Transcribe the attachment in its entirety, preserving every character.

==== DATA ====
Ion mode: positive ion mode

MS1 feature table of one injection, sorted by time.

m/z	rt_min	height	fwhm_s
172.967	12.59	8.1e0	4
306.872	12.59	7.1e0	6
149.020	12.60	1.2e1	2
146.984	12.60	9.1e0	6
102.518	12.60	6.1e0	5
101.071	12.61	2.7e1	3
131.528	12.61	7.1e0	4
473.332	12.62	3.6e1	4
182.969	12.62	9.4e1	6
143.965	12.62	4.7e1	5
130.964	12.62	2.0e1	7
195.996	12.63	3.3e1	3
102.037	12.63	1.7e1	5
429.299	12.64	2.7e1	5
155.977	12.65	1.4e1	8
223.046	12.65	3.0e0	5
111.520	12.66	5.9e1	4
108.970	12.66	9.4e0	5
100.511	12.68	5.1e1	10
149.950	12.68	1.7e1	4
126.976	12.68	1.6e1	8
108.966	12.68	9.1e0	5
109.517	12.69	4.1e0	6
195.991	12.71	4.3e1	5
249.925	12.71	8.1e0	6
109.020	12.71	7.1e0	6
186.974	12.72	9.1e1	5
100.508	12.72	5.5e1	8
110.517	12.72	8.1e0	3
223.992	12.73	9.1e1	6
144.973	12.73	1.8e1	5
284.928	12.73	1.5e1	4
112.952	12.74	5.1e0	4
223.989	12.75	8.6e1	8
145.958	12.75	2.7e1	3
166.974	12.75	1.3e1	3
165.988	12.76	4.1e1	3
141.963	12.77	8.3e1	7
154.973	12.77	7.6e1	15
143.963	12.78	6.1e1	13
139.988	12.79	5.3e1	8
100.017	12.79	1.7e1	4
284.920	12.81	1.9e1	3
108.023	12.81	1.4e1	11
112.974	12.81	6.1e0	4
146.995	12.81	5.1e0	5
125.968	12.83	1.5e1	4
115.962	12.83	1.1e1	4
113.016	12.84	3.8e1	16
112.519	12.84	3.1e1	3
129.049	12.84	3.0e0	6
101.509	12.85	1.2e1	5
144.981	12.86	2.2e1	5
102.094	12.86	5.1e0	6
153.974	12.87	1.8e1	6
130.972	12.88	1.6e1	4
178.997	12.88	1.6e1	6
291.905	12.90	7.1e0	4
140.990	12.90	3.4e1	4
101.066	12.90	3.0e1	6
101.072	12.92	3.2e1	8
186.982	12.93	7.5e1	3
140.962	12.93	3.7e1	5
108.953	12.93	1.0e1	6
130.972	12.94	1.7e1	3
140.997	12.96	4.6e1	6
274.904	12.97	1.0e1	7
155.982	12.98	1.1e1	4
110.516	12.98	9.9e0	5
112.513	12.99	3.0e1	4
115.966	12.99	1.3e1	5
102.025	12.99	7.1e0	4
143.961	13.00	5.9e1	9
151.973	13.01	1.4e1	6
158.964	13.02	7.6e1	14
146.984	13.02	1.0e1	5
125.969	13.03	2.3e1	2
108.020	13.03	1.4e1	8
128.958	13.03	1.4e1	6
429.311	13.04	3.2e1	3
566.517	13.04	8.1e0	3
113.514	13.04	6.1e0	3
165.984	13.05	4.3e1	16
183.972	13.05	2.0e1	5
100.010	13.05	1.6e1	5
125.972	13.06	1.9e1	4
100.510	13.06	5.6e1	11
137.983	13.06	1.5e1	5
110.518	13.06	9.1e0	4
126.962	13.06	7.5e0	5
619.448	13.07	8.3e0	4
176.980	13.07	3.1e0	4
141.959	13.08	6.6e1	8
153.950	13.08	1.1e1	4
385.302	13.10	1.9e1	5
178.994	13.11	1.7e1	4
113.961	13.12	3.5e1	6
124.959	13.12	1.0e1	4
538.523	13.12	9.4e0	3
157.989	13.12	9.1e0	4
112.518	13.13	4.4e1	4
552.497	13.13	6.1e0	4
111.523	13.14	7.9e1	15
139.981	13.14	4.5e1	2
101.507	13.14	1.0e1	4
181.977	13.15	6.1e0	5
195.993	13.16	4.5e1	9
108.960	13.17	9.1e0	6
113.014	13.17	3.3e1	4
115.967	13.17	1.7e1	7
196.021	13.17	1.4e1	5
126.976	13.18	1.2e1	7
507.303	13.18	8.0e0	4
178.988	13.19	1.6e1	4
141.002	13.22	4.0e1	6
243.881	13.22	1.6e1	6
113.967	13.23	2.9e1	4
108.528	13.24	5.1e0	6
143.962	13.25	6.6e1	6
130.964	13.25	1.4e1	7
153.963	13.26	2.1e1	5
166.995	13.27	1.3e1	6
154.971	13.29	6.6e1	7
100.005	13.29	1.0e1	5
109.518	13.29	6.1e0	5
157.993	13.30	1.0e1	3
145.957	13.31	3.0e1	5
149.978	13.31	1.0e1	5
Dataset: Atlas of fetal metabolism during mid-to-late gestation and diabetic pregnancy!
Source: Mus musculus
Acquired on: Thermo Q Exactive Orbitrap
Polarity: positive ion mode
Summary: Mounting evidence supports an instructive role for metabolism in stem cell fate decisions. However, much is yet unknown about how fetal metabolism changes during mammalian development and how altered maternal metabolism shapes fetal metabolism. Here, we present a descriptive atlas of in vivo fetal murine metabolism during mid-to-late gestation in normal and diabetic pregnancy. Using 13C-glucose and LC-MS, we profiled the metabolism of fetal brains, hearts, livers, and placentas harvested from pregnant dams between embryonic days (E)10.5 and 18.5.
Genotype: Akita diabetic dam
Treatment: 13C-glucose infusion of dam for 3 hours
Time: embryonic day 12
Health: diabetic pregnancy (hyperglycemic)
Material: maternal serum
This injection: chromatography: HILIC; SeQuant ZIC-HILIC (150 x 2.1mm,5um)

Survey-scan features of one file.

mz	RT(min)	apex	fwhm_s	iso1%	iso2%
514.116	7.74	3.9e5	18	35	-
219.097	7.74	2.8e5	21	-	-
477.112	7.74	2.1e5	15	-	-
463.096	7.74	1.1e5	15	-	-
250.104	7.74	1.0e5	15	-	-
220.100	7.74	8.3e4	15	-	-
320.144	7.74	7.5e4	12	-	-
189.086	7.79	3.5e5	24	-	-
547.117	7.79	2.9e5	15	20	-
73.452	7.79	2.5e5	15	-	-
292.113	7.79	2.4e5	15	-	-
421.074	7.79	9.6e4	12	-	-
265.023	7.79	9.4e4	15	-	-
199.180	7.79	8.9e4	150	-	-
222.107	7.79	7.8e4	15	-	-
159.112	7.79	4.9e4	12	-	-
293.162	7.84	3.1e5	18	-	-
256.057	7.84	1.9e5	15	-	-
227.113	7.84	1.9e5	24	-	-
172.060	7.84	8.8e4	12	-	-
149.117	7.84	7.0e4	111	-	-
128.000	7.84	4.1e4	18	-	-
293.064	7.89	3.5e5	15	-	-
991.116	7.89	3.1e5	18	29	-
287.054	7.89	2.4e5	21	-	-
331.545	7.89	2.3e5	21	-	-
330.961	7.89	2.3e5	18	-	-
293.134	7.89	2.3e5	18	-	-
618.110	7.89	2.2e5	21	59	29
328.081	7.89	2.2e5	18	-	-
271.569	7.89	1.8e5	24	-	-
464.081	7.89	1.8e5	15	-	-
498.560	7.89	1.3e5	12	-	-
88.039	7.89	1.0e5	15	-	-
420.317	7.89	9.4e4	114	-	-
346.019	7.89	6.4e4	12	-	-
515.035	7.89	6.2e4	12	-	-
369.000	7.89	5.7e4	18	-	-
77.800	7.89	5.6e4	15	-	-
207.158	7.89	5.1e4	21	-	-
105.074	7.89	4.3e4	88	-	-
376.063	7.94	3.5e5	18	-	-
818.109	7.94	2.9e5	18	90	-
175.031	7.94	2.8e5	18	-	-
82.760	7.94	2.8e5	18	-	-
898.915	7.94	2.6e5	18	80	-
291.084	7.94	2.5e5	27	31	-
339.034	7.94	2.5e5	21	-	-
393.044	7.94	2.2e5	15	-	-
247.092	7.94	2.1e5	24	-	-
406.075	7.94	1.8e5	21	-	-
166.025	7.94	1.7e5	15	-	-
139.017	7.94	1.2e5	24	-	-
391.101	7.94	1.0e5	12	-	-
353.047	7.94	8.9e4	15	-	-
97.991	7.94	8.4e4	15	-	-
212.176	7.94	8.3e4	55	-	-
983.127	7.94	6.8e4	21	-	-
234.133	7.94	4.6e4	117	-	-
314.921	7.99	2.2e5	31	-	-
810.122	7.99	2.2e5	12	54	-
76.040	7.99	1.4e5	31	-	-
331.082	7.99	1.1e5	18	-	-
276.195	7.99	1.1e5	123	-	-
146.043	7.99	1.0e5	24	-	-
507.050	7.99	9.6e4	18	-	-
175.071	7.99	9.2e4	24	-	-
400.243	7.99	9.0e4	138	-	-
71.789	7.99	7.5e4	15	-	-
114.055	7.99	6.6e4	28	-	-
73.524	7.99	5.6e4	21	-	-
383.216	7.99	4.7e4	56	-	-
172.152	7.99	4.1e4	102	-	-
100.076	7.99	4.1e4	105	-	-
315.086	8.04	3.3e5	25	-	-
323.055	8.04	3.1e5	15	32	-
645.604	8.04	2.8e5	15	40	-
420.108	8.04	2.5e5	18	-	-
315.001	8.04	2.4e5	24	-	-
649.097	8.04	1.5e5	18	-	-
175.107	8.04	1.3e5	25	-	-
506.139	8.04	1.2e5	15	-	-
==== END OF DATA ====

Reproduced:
Ion mode: positive ion mode

MS1 feature table of one injection, sorted by time.

m/z	rt_min	height	fwhm_s
172.967	12.59	8.1e0	4
306.872	12.59	7.1e0	6
149.020	12.60	1.2e1	2
146.984	12.60	9.1e0	6
102.518	12.60	6.1e0	5
101.071	12.61	2.7e1	3
131.528	12.61	7.1e0	4
473.332	12.62	3.6e1	4
182.969	12.62	9.4e1	6
143.965	12.62	4.7e1	5
130.964	12.62	2.0e1	7
195.996	12.63	3.3e1	3
102.037	12.63	1.7e1	5
429.299	12.64	2.7e1	5
155.977	12.65	1.4e1	8
223.046	12.65	3.0e0	5
111.520	12.66	5.9e1	4
108.970	12.66	9.4e0	5
100.511	12.68	5.1e1	10
149.950	12.68	1.7e1	4
126.976	12.68	1.6e1	8
108.966	12.68	9.1e0	5
109.517	12.69	4.1e0	6
195.991	12.71	4.3e1	5
249.925	12.71	8.1e0	6
109.020	12.71	7.1e0	6
186.974	12.72	9.1e1	5
100.508	12.72	5.5e1	8
110.517	12.72	8.1e0	3
223.992	12.73	9.1e1	6
144.973	12.73	1.8e1	5
284.928	12.73	1.5e1	4
112.952	12.74	5.1e0	4
223.989	12.75	8.6e1	8
145.958	12.75	2.7e1	3
166.974	12.75	1.3e1	3
165.988	12.76	4.1e1	3
141.963	12.77	8.3e1	7
154.973	12.77	7.6e1	15
143.963	12.78	6.1e1	13
139.988	12.79	5.3e1	8
100.017	12.79	1.7e1	4
284.920	12.81	1.9e1	3
108.023	12.81	1.4e1	11
112.974	12.81	6.1e0	4
146.995	12.81	5.1e0	5
125.968	12.83	1.5e1	4
115.962	12.83	1.1e1	4
113.016	12.84	3.8e1	16
112.519	12.84	3.1e1	3
129.049	12.84	3.0e0	6
101.509	12.85	1.2e1	5
144.981	12.86	2.2e1	5
102.094	12.86	5.1e0	6
153.974	12.87	1.8e1	6
130.972	12.88	1.6e1	4
178.997	12.88	1.6e1	6
291.905	12.90	7.1e0	4
140.990	12.90	3.4e1	4
101.066	12.90	3.0e1	6
101.072	12.92	3.2e1	8
186.982	12.93	7.5e1	3
140.962	12.93	3.7e1	5
108.953	12.93	1.0e1	6
130.972	12.94	1.7e1	3
140.997	12.96	4.6e1	6
274.904	12.97	1.0e1	7
155.982	12.98	1.1e1	4
110.516	12.98	9.9e0	5
112.513	12.99	3.0e1	4
115.966	12.99	1.3e1	5
102.025	12.99	7.1e0	4
143.961	13.00	5.9e1	9
151.973	13.01	1.4e1	6
158.964	13.02	7.6e1	14
146.984	13.02	1.0e1	5
125.969	13.03	2.3e1	2
108.020	13.03	1.4e1	8
128.958	13.03	1.4e1	6
429.311	13.04	3.2e1	3
566.517	13.04	8.1e0	3
113.514	13.04	6.1e0	3
165.984	13.05	4.3e1	16
183.972	13.05	2.0e1	5
100.010	13.05	1.6e1	5
125.972	13.06	1.9e1	4
100.510	13.06	5.6e1	11
137.983	13.06	1.5e1	5
110.518	13.06	9.1e0	4
126.962	13.06	7.5e0	5
619.448	13.07	8.3e0	4
176.980	13.07	3.1e0	4
141.959	13.08	6.6e1	8
153.950	13.08	1.1e1	4
385.302	13.10	1.9e1	5
178.994	13.11	1.7e1	4
113.961	13.12	3.5e1	6
124.959	13.12	1.0e1	4
538.523	13.12	9.4e0	3
157.989	13.12	9.1e0	4
112.518	13.13	4.4e1	4
552.497	13.13	6.1e0	4
111.523	13.14	7.9e1	15
139.981	13.14	4.5e1	2
101.507	13.14	1.0e1	4
181.977	13.15	6.1e0	5
195.993	13.16	4.5e1	9
108.960	13.17	9.1e0	6
113.014	13.17	3.3e1	4
115.967	13.17	1.7e1	7
196.021	13.17	1.4e1	5
126.976	13.18	1.2e1	7
507.303	13.18	8.0e0	4
178.988	13.19	1.6e1	4
141.002	13.22	4.0e1	6
243.881	13.22	1.6e1	6
113.967	13.23	2.9e1	4
108.528	13.24	5.1e0	6
143.962	13.25	6.6e1	6
130.964	13.25	1.4e1	7
153.963	13.26	2.1e1	5
166.995	13.27	1.3e1	6
154.971	13.29	6.6e1	7
100.005	13.29	1.0e1	5
109.518	13.29	6.1e0	5
157.993	13.30	1.0e1	3
145.957	13.31	3.0e1	5
149.978	13.31	1.0e1	5
Dataset: Atlas of fetal metabolism during mid-to-late gestation and diabetic pregnancy!
Source: Mus musculus
Acquired on: Thermo Q Exactive Orbitrap
Polarity: positive ion mode
Summary: Mounting evidence supports an instructive role for metabolism in stem cell fate decisions. However, much is yet unknown about how fetal metabolism changes during mammalian development and how altered maternal metabolism shapes fetal metabolism. Here, we present a descriptive atlas of in vivo fetal murine metabolism during mid-to-late gestation in normal and diabetic pregnancy. Using 13C-glucose and LC-MS, we profiled the metabolism of fetal brains, hearts, livers, and placentas harvested from pregnant dams between embryonic days (E)10.5 and 18.5.
Genotype: Akita diabetic dam
Treatment: 13C-glucose infusion of dam for 3 hours
Time: embryonic day 12
Health: diabetic pregnancy (hyperglycemic)
Material: maternal serum
This injection: chromatography: HILIC; SeQuant ZIC-HILIC (150 x 2.1mm,5um)

Survey-scan features of one file.

mz	RT(min)	apex	fwhm_s	iso1%	iso2%
514.116	7.74	3.9e5	18	35	-
219.097	7.74	2.8e5	21	-	-
477.112	7.74	2.1e5	15	-	-
463.096	7.74	1.1e5	15	-	-
250.104	7.74	1.0e5	15	-	-
220.100	7.74	8.3e4	15	-	-
320.144	7.74	7.5e4	12	-	-
189.086	7.79	3.5e5	24	-	-
547.117	7.79	2.9e5	15	20	-
73.452	7.79	2.5e5	15	-	-
292.113	7.79	2.4e5	15	-	-
421.074	7.79	9.6e4	12	-	-
265.023	7.79	9.4e4	15	-	-
199.180	7.79	8.9e4	150	-	-
222.107	7.79	7.8e4	15	-	-
159.112	7.79	4.9e4	12	-	-
293.162	7.84	3.1e5	18	-	-
256.057	7.84	1.9e5	15	-	-
227.113	7.84	1.9e5	24	-	-
172.060	7.84	8.8e4	12	-	-
149.117	7.84	7.0e4	111	-	-
128.000	7.84	4.1e4	18	-	-
293.064	7.89	3.5e5	15	-	-
991.116	7.89	3.1e5	18	29	-
287.054	7.89	2.4e5	21	-	-
331.545	7.89	2.3e5	21	-	-
330.961	7.89	2.3e5	18	-	-
293.134	7.89	2.3e5	18	-	-
618.110	7.89	2.2e5	21	59	29
328.081	7.89	2.2e5	18	-	-
271.569	7.89	1.8e5	24	-	-
464.081	7.89	1.8e5	15	-	-
498.560	7.89	1.3e5	12	-	-
88.039	7.89	1.0e5	15	-	-
420.317	7.89	9.4e4	114	-	-
346.019	7.89	6.4e4	12	-	-
515.035	7.89	6.2e4	12	-	-
369.000	7.89	5.7e4	18	-	-
77.800	7.89	5.6e4	15	-	-
207.158	7.89	5.1e4	21	-	-
105.074	7.89	4.3e4	88	-	-
376.063	7.94	3.5e5	18	-	-
818.109	7.94	2.9e5	18	90	-
175.031	7.94	2.8e5	18	-	-
82.760	7.94	2.8e5	18	-	-
898.915	7.94	2.6e5	18	80	-
291.084	7.94	2.5e5	27	31	-
339.034	7.94	2.5e5	21	-	-
393.044	7.94	2.2e5	15	-	-
247.092	7.94	2.1e5	24	-	-
406.075	7.94	1.8e5	21	-	-
166.025	7.94	1.7e5	15	-	-
139.017	7.94	1.2e5	24	-	-
391.101	7.94	1.0e5	12	-	-
353.047	7.94	8.9e4	15	-	-
97.991	7.94	8.4e4	15	-	-
212.176	7.94	8.3e4	55	-	-
983.127	7.94	6.8e4	21	-	-
234.133	7.94	4.6e4	117	-	-
314.921	7.99	2.2e5	31	-	-
810.122	7.99	2.2e5	12	54	-
76.040	7.99	1.4e5	31	-	-
331.082	7.99	1.1e5	18	-	-
276.195	7.99	1.1e5	123	-	-
146.043	7.99	1.0e5	24	-	-
507.050	7.99	9.6e4	18	-	-
175.071	7.99	9.2e4	24	-	-
400.243	7.99	9.0e4	138	-	-
71.789	7.99	7.5e4	15	-	-
114.055	7.99	6.6e4	28	-	-
73.524	7.99	5.6e4	21	-	-
383.216	7.99	4.7e4	56	-	-
172.152	7.99	4.1e4	102	-	-
100.076	7.99	4.1e4	105	-	-
315.086	8.04	3.3e5	25	-	-
323.055	8.04	3.1e5	15	32	-
645.604	8.04	2.8e5	15	40	-
420.108	8.04	2.5e5	18	-	-
315.001	8.04	2.4e5	24	-	-
649.097	8.04	1.5e5	18	-	-
175.107	8.04	1.3e5	25	-	-
506.139	8.04	1.2e5	15	-	-